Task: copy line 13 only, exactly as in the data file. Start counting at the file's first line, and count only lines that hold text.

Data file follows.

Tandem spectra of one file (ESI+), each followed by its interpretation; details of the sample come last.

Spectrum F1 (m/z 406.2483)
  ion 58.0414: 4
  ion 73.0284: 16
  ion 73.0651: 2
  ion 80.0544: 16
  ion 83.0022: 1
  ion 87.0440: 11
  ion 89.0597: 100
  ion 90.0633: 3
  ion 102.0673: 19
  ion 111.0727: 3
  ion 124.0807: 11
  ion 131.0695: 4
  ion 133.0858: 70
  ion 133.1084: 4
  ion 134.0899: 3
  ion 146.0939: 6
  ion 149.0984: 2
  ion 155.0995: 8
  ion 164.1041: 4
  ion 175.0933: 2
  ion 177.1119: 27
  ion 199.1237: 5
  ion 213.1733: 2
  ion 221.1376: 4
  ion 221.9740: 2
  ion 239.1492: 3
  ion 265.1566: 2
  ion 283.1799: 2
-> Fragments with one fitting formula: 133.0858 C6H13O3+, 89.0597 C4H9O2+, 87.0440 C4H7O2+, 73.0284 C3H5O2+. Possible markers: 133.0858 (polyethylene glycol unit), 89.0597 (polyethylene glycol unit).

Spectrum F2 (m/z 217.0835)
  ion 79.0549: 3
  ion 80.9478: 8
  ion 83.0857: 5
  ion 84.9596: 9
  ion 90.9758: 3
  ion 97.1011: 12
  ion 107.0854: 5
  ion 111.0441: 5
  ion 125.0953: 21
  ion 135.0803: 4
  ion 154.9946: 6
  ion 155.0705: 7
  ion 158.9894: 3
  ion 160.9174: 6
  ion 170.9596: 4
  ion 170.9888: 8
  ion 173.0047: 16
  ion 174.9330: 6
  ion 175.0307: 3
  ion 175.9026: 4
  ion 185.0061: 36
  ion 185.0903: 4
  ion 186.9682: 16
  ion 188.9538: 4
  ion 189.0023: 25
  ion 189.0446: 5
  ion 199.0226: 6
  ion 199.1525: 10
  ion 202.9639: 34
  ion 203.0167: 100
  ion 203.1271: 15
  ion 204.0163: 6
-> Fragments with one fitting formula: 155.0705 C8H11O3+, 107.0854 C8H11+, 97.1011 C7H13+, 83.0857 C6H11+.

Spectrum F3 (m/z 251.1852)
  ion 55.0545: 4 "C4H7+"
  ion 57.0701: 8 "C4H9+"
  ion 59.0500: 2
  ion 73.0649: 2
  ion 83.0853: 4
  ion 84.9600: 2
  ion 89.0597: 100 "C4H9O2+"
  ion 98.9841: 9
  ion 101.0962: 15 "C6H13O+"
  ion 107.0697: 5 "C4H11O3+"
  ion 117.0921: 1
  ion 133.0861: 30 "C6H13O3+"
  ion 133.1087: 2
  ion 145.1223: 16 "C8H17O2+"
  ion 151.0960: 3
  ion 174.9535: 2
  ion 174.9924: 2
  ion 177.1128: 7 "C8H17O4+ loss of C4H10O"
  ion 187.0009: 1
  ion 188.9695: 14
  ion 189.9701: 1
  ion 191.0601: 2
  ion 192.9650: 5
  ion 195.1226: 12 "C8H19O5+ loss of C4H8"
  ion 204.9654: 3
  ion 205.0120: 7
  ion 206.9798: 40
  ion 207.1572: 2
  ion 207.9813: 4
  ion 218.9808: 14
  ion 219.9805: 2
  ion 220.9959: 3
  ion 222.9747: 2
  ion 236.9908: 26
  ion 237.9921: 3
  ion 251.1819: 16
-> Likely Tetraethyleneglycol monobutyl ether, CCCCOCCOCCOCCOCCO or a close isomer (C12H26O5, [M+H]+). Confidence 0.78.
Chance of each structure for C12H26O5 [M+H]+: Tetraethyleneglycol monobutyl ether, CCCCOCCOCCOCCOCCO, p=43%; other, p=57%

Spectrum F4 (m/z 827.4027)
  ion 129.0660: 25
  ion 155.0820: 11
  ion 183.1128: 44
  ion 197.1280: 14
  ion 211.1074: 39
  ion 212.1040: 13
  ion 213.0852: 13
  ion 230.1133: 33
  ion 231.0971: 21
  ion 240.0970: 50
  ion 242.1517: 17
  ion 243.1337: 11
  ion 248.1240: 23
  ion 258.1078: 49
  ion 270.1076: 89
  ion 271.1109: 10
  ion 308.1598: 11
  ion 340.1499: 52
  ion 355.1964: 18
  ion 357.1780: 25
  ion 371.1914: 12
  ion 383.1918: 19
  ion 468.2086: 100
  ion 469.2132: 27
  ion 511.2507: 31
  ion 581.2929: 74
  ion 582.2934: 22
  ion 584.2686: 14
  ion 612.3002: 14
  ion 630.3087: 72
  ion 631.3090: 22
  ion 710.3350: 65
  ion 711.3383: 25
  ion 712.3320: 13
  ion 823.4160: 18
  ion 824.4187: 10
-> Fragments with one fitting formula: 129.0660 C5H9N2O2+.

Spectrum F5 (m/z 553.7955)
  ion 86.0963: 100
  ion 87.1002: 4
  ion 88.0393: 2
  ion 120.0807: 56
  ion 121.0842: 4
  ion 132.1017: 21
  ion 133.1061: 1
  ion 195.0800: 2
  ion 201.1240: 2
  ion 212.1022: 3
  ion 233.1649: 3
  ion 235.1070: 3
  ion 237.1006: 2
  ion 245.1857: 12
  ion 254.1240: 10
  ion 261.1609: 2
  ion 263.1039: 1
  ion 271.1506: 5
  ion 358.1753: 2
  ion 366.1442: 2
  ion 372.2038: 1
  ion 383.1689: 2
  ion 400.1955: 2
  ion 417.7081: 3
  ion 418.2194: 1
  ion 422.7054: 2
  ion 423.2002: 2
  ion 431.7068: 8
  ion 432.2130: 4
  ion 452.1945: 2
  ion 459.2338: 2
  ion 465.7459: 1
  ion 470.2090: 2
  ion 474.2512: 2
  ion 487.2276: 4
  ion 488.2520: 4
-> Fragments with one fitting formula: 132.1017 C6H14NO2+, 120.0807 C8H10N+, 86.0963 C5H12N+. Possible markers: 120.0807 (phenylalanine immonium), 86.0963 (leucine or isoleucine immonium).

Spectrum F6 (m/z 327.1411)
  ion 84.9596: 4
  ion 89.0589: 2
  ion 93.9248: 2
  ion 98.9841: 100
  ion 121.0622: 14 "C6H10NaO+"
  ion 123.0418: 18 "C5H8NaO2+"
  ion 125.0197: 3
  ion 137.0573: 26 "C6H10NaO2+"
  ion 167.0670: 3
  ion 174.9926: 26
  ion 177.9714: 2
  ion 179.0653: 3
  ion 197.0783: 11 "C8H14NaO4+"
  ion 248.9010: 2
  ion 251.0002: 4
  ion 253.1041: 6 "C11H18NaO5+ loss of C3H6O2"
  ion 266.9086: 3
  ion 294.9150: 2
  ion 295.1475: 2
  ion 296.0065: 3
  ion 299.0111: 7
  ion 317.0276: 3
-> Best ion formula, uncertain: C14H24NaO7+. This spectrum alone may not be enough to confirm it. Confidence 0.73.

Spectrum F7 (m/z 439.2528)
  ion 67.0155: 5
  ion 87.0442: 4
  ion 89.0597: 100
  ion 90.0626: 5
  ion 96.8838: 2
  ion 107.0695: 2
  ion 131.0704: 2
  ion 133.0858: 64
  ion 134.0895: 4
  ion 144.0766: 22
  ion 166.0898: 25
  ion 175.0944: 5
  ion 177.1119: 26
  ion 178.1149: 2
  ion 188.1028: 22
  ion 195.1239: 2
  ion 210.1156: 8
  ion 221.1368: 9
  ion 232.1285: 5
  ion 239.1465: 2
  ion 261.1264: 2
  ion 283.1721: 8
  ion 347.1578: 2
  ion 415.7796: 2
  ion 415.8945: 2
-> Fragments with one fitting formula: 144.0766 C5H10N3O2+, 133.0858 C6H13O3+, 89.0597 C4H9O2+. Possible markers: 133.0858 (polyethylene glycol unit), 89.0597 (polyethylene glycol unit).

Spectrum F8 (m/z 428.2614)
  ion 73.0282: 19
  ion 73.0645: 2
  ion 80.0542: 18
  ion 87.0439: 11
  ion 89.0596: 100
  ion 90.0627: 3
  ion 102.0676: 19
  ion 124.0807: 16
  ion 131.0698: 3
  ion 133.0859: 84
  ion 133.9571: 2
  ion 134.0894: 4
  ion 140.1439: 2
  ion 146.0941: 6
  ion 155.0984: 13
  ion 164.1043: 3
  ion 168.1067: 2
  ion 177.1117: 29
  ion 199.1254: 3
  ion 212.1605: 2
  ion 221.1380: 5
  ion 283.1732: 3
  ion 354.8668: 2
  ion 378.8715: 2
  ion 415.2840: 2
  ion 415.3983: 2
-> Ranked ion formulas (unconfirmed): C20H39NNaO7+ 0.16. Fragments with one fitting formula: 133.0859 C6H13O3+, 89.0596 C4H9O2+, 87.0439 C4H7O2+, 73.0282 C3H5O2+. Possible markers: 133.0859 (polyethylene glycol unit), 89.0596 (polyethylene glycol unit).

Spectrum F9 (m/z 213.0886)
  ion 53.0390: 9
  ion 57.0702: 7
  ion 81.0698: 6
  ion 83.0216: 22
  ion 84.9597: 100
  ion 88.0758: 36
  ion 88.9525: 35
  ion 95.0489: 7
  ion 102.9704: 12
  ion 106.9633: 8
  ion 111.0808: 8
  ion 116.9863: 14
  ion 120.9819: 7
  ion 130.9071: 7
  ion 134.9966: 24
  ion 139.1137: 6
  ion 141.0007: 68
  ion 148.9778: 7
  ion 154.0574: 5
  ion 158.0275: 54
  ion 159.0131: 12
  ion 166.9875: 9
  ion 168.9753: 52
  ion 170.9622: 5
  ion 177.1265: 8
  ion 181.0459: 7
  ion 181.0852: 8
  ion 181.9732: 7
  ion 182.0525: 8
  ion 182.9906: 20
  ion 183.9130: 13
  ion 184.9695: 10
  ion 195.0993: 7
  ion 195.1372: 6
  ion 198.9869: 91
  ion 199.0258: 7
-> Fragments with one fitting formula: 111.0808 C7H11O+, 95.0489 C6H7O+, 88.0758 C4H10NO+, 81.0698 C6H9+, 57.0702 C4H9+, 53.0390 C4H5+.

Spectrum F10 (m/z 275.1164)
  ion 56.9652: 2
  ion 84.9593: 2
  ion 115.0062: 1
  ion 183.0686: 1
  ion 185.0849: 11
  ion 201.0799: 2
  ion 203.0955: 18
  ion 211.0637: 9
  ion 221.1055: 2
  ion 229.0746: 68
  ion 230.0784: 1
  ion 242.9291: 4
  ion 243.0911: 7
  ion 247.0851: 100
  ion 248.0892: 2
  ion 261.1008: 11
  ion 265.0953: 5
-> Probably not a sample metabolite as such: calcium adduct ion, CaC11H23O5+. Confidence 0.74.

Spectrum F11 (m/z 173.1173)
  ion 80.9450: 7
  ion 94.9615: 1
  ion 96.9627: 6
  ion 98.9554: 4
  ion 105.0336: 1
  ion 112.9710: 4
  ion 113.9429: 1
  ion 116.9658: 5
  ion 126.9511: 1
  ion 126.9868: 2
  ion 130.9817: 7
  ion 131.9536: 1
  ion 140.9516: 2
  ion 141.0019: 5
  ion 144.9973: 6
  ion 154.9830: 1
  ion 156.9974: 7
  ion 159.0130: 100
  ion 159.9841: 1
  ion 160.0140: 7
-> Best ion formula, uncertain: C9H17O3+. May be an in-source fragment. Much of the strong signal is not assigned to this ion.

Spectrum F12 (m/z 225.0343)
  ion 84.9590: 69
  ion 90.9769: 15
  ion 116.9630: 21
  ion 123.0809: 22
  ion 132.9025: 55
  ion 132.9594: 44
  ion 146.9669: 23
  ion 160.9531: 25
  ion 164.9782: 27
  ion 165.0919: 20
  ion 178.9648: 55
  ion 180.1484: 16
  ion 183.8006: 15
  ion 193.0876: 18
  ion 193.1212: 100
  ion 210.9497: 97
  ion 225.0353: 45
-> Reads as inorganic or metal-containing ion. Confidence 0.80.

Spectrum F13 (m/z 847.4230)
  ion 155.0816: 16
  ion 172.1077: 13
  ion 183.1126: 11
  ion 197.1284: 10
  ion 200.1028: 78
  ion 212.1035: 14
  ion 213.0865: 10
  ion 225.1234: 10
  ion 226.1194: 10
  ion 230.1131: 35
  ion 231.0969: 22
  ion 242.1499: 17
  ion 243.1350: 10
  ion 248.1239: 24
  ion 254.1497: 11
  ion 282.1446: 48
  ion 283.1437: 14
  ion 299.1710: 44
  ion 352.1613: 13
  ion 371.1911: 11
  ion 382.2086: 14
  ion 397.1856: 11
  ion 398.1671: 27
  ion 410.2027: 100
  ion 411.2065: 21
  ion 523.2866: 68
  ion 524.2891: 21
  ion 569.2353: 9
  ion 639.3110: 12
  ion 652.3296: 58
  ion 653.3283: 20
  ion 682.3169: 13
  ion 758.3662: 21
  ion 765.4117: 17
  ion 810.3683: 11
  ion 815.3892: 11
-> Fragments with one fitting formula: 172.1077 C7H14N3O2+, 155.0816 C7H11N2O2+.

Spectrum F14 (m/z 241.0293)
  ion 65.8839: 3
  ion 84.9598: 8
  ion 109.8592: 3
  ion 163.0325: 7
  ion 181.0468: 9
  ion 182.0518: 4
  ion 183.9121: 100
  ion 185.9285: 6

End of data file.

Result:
  ion 124.0807: 11